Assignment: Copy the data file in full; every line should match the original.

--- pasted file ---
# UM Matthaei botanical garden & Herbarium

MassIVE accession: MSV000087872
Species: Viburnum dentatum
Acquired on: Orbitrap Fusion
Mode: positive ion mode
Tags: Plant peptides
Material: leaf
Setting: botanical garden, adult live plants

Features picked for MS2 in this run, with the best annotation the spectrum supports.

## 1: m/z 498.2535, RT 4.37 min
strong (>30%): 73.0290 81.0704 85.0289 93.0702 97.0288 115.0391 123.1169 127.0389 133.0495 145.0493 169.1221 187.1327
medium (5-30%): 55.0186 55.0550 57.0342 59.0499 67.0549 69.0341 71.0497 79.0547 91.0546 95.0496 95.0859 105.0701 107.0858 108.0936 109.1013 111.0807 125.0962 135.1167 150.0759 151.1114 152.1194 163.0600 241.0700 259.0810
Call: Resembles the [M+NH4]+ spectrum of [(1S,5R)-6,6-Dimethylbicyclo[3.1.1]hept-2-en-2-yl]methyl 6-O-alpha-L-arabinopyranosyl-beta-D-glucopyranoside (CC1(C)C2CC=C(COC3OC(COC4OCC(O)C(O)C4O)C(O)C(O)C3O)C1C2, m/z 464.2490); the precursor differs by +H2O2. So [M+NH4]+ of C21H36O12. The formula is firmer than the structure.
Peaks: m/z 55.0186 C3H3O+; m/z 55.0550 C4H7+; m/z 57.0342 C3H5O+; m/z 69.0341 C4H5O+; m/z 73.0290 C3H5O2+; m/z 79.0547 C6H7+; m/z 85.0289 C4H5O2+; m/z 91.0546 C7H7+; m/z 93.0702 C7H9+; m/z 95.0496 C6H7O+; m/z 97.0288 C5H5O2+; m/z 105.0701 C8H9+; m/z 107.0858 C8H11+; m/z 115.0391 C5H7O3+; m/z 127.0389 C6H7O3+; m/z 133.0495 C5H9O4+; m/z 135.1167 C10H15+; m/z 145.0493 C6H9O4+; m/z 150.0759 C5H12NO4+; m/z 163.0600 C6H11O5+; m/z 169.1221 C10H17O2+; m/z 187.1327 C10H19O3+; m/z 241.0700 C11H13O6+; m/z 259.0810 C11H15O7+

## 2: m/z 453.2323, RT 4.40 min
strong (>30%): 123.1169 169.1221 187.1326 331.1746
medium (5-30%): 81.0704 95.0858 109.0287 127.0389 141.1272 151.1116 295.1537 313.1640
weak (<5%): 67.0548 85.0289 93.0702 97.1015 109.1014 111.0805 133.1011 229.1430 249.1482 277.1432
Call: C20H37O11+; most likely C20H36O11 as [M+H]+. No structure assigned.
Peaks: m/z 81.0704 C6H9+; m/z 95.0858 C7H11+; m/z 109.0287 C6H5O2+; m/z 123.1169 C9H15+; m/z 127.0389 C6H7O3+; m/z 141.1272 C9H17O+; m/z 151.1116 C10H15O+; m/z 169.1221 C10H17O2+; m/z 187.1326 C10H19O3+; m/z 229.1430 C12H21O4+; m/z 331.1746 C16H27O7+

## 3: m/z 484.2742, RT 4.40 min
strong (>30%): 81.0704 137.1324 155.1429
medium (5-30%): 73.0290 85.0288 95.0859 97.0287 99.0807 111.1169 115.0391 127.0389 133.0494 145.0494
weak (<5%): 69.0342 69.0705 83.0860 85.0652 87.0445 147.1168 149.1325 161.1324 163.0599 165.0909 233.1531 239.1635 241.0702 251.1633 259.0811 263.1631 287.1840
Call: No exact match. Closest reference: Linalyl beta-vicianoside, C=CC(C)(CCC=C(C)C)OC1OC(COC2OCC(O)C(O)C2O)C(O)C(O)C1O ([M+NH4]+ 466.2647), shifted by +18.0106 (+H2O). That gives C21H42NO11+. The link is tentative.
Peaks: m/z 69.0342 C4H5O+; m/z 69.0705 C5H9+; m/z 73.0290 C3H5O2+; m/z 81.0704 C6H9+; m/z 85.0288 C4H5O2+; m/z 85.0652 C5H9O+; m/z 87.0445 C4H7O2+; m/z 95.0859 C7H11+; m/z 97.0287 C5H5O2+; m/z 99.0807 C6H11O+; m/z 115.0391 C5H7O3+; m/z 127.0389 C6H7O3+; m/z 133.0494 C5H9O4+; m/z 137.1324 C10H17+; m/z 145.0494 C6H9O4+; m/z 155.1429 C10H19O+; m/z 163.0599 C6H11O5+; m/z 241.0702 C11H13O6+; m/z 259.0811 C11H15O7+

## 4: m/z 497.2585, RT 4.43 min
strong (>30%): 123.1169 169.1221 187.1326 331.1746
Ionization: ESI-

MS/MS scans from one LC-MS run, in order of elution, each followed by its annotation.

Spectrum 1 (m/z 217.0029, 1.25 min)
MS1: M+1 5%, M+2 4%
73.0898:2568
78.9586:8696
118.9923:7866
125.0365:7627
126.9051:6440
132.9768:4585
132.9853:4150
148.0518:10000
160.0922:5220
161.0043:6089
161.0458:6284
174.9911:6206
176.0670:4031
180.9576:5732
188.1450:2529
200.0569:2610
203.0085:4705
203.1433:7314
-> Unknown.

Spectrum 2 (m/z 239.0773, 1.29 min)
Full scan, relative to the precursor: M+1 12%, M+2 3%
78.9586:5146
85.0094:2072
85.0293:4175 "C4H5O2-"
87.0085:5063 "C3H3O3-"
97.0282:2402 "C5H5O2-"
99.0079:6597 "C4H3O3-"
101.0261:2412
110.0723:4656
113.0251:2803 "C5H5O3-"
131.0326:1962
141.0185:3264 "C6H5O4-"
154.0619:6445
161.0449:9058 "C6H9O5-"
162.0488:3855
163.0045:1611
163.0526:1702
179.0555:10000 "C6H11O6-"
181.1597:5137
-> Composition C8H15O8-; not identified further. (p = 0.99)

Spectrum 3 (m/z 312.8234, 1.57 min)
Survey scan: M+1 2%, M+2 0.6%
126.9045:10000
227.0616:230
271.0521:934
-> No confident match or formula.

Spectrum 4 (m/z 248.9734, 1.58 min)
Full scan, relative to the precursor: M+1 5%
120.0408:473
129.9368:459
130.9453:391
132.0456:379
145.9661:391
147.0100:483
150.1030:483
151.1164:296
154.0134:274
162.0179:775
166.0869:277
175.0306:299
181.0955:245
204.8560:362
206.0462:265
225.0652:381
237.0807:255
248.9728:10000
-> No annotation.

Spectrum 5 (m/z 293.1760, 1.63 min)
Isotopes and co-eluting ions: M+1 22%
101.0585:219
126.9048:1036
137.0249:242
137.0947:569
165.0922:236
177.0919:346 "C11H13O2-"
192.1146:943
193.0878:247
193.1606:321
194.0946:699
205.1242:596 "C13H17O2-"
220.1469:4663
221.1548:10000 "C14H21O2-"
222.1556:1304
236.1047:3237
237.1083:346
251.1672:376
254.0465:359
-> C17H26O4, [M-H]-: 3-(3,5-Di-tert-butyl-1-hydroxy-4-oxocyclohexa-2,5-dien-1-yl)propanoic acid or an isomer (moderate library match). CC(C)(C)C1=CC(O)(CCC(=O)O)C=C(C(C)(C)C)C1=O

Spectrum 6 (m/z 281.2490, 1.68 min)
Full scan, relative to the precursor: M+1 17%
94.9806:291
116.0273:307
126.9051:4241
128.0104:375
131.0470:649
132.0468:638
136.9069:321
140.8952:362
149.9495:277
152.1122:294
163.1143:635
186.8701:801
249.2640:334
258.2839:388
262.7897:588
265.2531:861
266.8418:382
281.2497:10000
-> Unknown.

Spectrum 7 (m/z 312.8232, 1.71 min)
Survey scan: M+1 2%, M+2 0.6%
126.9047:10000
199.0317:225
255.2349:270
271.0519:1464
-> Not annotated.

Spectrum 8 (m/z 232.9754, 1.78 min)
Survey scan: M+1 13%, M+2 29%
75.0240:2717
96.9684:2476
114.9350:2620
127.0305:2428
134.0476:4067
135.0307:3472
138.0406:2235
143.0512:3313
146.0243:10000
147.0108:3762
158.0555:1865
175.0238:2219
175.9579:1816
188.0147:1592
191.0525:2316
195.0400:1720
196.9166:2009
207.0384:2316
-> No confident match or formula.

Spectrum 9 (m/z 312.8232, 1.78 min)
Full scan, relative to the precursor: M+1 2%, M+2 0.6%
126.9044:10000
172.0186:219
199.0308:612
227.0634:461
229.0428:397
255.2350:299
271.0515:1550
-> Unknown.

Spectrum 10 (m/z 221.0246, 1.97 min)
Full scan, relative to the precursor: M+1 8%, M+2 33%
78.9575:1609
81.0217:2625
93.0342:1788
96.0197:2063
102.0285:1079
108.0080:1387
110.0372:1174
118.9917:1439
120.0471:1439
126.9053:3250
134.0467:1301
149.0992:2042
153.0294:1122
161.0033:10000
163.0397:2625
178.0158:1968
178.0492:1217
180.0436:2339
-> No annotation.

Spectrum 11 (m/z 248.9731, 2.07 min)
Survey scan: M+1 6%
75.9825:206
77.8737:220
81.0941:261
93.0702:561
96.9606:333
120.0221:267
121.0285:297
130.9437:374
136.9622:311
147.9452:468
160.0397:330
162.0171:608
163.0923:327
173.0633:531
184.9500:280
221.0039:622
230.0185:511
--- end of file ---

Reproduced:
# UM Matthaei botanical garden & Herbarium

MassIVE accession: MSV000087872
Species: Viburnum dentatum
Acquired on: Orbitrap Fusion
Mode: positive ion mode
Tags: Plant peptides
Material: leaf
Setting: botanical garden, adult live plants

Features picked for MS2 in this run, with the best annotation the spectrum supports.

## 1: m/z 498.2535, RT 4.37 min
strong (>30%): 73.0290 81.0704 85.0289 93.0702 97.0288 115.0391 123.1169 127.0389 133.0495 145.0493 169.1221 187.1327
medium (5-30%): 55.0186 55.0550 57.0342 59.0499 67.0549 69.0341 71.0497 79.0547 91.0546 95.0496 95.0859 105.0701 107.0858 108.0936 109.1013 111.0807 125.0962 135.1167 150.0759 151.1114 152.1194 163.0600 241.0700 259.0810
Call: Resembles the [M+NH4]+ spectrum of [(1S,5R)-6,6-Dimethylbicyclo[3.1.1]hept-2-en-2-yl]methyl 6-O-alpha-L-arabinopyranosyl-beta-D-glucopyranoside (CC1(C)C2CC=C(COC3OC(COC4OCC(O)C(O)C4O)C(O)C(O)C3O)C1C2, m/z 464.2490); the precursor differs by +H2O2. So [M+NH4]+ of C21H36O12. The formula is firmer than the structure.
Peaks: m/z 55.0186 C3H3O+; m/z 55.0550 C4H7+; m/z 57.0342 C3H5O+; m/z 69.0341 C4H5O+; m/z 73.0290 C3H5O2+; m/z 79.0547 C6H7+; m/z 85.0289 C4H5O2+; m/z 91.0546 C7H7+; m/z 93.0702 C7H9+; m/z 95.0496 C6H7O+; m/z 97.0288 C5H5O2+; m/z 105.0701 C8H9+; m/z 107.0858 C8H11+; m/z 115.0391 C5H7O3+; m/z 127.0389 C6H7O3+; m/z 133.0495 C5H9O4+; m/z 135.1167 C10H15+; m/z 145.0493 C6H9O4+; m/z 150.0759 C5H12NO4+; m/z 163.0600 C6H11O5+; m/z 169.1221 C10H17O2+; m/z 187.1327 C10H19O3+; m/z 241.0700 C11H13O6+; m/z 259.0810 C11H15O7+

## 2: m/z 453.2323, RT 4.40 min
strong (>30%): 123.1169 169.1221 187.1326 331.1746
medium (5-30%): 81.0704 95.0858 109.0287 127.0389 141.1272 151.1116 295.1537 313.1640
weak (<5%): 67.0548 85.0289 93.0702 97.1015 109.1014 111.0805 133.1011 229.1430 249.1482 277.1432
Call: C20H37O11+; most likely C20H36O11 as [M+H]+. No structure assigned.
Peaks: m/z 81.0704 C6H9+; m/z 95.0858 C7H11+; m/z 109.0287 C6H5O2+; m/z 123.1169 C9H15+; m/z 127.0389 C6H7O3+; m/z 141.1272 C9H17O+; m/z 151.1116 C10H15O+; m/z 169.1221 C10H17O2+; m/z 187.1326 C10H19O3+; m/z 229.1430 C12H21O4+; m/z 331.1746 C16H27O7+

## 3: m/z 484.2742, RT 4.40 min
strong (>30%): 81.0704 137.1324 155.1429
medium (5-30%): 73.0290 85.0288 95.0859 97.0287 99.0807 111.1169 115.0391 127.0389 133.0494 145.0494
weak (<5%): 69.0342 69.0705 83.0860 85.0652 87.0445 147.1168 149.1325 161.1324 163.0599 165.0909 233.1531 239.1635 241.0702 251.1633 259.0811 263.1631 287.1840
Call: No exact match. Closest reference: Linalyl beta-vicianoside, C=CC(C)(CCC=C(C)C)OC1OC(COC2OCC(O)C(O)C2O)C(O)C(O)C1O ([M+NH4]+ 466.2647), shifted by +18.0106 (+H2O). That gives C21H42NO11+. The link is tentative.
Peaks: m/z 69.0342 C4H5O+; m/z 69.0705 C5H9+; m/z 73.0290 C3H5O2+; m/z 81.0704 C6H9+; m/z 85.0288 C4H5O2+; m/z 85.0652 C5H9O+; m/z 87.0445 C4H7O2+; m/z 95.0859 C7H11+; m/z 97.0287 C5H5O2+; m/z 99.0807 C6H11O+; m/z 115.0391 C5H7O3+; m/z 127.0389 C6H7O3+; m/z 133.0494 C5H9O4+; m/z 137.1324 C10H17+; m/z 145.0494 C6H9O4+; m/z 155.1429 C10H19O+; m/z 163.0599 C6H11O5+; m/z 241.0702 C11H13O6+; m/z 259.0811 C11H15O7+

## 4: m/z 497.2585, RT 4.43 min
strong (>30%): 123.1169 169.1221 187.1326 331.1746
Ionization: ESI-

MS/MS scans from one LC-MS run, in order of elution, each followed by its annotation.

Spectrum 1 (m/z 217.0029, 1.25 min)
MS1: M+1 5%, M+2 4%
73.0898:2568
78.9586:8696
118.9923:7866
125.0365:7627
126.9051:6440
132.9768:4585
132.9853:4150
148.0518:10000
160.0922:5220
161.0043:6089
161.0458:6284
174.9911:6206
176.0670:4031
180.9576:5732
188.1450:2529
200.0569:2610
203.0085:4705
203.1433:7314
-> Unknown.

Spectrum 2 (m/z 239.0773, 1.29 min)
Full scan, relative to the precursor: M+1 12%, M+2 3%
78.9586:5146
85.0094:2072
85.0293:4175 "C4H5O2-"
87.0085:5063 "C3H3O3-"
97.0282:2402 "C5H5O2-"
99.0079:6597 "C4H3O3-"
101.0261:2412
110.0723:4656
113.0251:2803 "C5H5O3-"
131.0326:1962
141.0185:3264 "C6H5O4-"
154.0619:6445
161.0449:9058 "C6H9O5-"
162.0488:3855
163.0045:1611
163.0526:1702
179.0555:10000 "C6H11O6-"
181.1597:5137
-> Composition C8H15O8-; not identified further. (p = 0.99)

Spectrum 3 (m/z 312.8234, 1.57 min)
Survey scan: M+1 2%, M+2 0.6%
126.9045:10000
227.0616:230
271.0521:934
-> No confident match or formula.

Spectrum 4 (m/z 248.9734, 1.58 min)
Full scan, relative to the precursor: M+1 5%
120.0408:473
129.9368:459
130.9453:391
132.0456:379
145.9661:391
147.0100:483
150.1030:483
151.1164:296
154.0134:274
162.0179:775
166.0869:277
175.0306:299
181.0955:245
204.8560:362
206.0462:265
225.0652:381
237.0807:255
248.9728:10000
-> No annotation.

Spectrum 5 (m/z 293.1760, 1.63 min)
Isotopes and co-eluting ions: M+1 22%
101.0585:219
126.9048:1036
137.0249:242
137.0947:569
165.0922:236
177.0919:346 "C11H13O2-"
192.1146:943
193.0878:247
193.1606:321
194.0946:699
205.1242:596 "C13H17O2-"
220.1469:4663
221.1548:10000 "C14H21O2-"
222.1556:1304
236.1047:3237
237.1083:346
251.1672:376
254.0465:359
-> C17H26O4, [M-H]-: 3-(3,5-Di-tert-butyl-1-hydroxy-4-oxocyclohexa-2,5-dien-1-yl)propanoic acid or an isomer (moderate library match). CC(C)(C)C1=CC(O)(CCC(=O)O)C=C(C(C)(C)C)C1=O

Spectrum 6 (m/z 281.2490, 1.68 min)
Full scan, relative to the precursor: M+1 17%
94.9806:291
116.0273:307
126.9051:4241
128.0104:375
131.0470:649
132.0468:638
136.9069:321
140.8952:362
149.9495:277
152.1122:294
163.1143:635
186.8701:801
249.2640:334
258.2839:388
262.7897:588
265.2531:861
266.8418:382
281.2497:10000
-> Unknown.

Spectrum 7 (m/z 312.8232, 1.71 min)
Survey scan: M+1 2%, M+2 0.6%
126.9047:10000
199.0317:225
255.2349:270
271.0519:1464
-> Not annotated.

Spectrum 8 (m/z 232.9754, 1.78 min)
Survey scan: M+1 13%, M+2 29%
75.0240:2717
96.9684:2476
114.9350:2620
127.0305:2428
134.0476:4067
135.0307:3472
138.0406:2235
143.0512:3313
146.0243:10000
147.0108:3762
158.0555:1865
175.0238:2219
175.9579:1816
188.0147:1592
191.0525:2316
195.0400:1720
196.9166:2009
207.0384:2316
-> No confident match or formula.

Spectrum 9 (m/z 312.8232, 1.78 min)
Full scan, relative to the precursor: M+1 2%, M+2 0.6%
126.9044:10000
172.0186:219
199.0308:612
227.0634:461
229.0428:397
255.2350:299
271.0515:1550
-> Unknown.

Spectrum 10 (m/z 221.0246, 1.97 min)
Full scan, relative to the precursor: M+1 8%, M+2 33%
78.9575:1609
81.0217:2625
93.0342:1788
96.0197:2063
102.0285:1079
108.0080:1387
110.0372:1174
118.9917:1439
120.0471:1439
126.9053:3250
134.0467:1301
149.0992:2042
153.0294:1122
161.0033:10000
163.0397:2625
178.0158:1968
178.0492:1217
180.0436:2339
-> No annotation.

Spectrum 11 (m/z 248.9731, 2.07 min)
Survey scan: M+1 6%
75.9825:206
77.8737:220
81.0941:261
93.0702:561
96.9606:333
120.0221:267
121.0285:297
130.9437:374
136.9622:311
147.9452:468
160.0397:330
162.0171:608
163.0923:327
173.0633:531
184.9500:280
221.0039:622
230.0185:511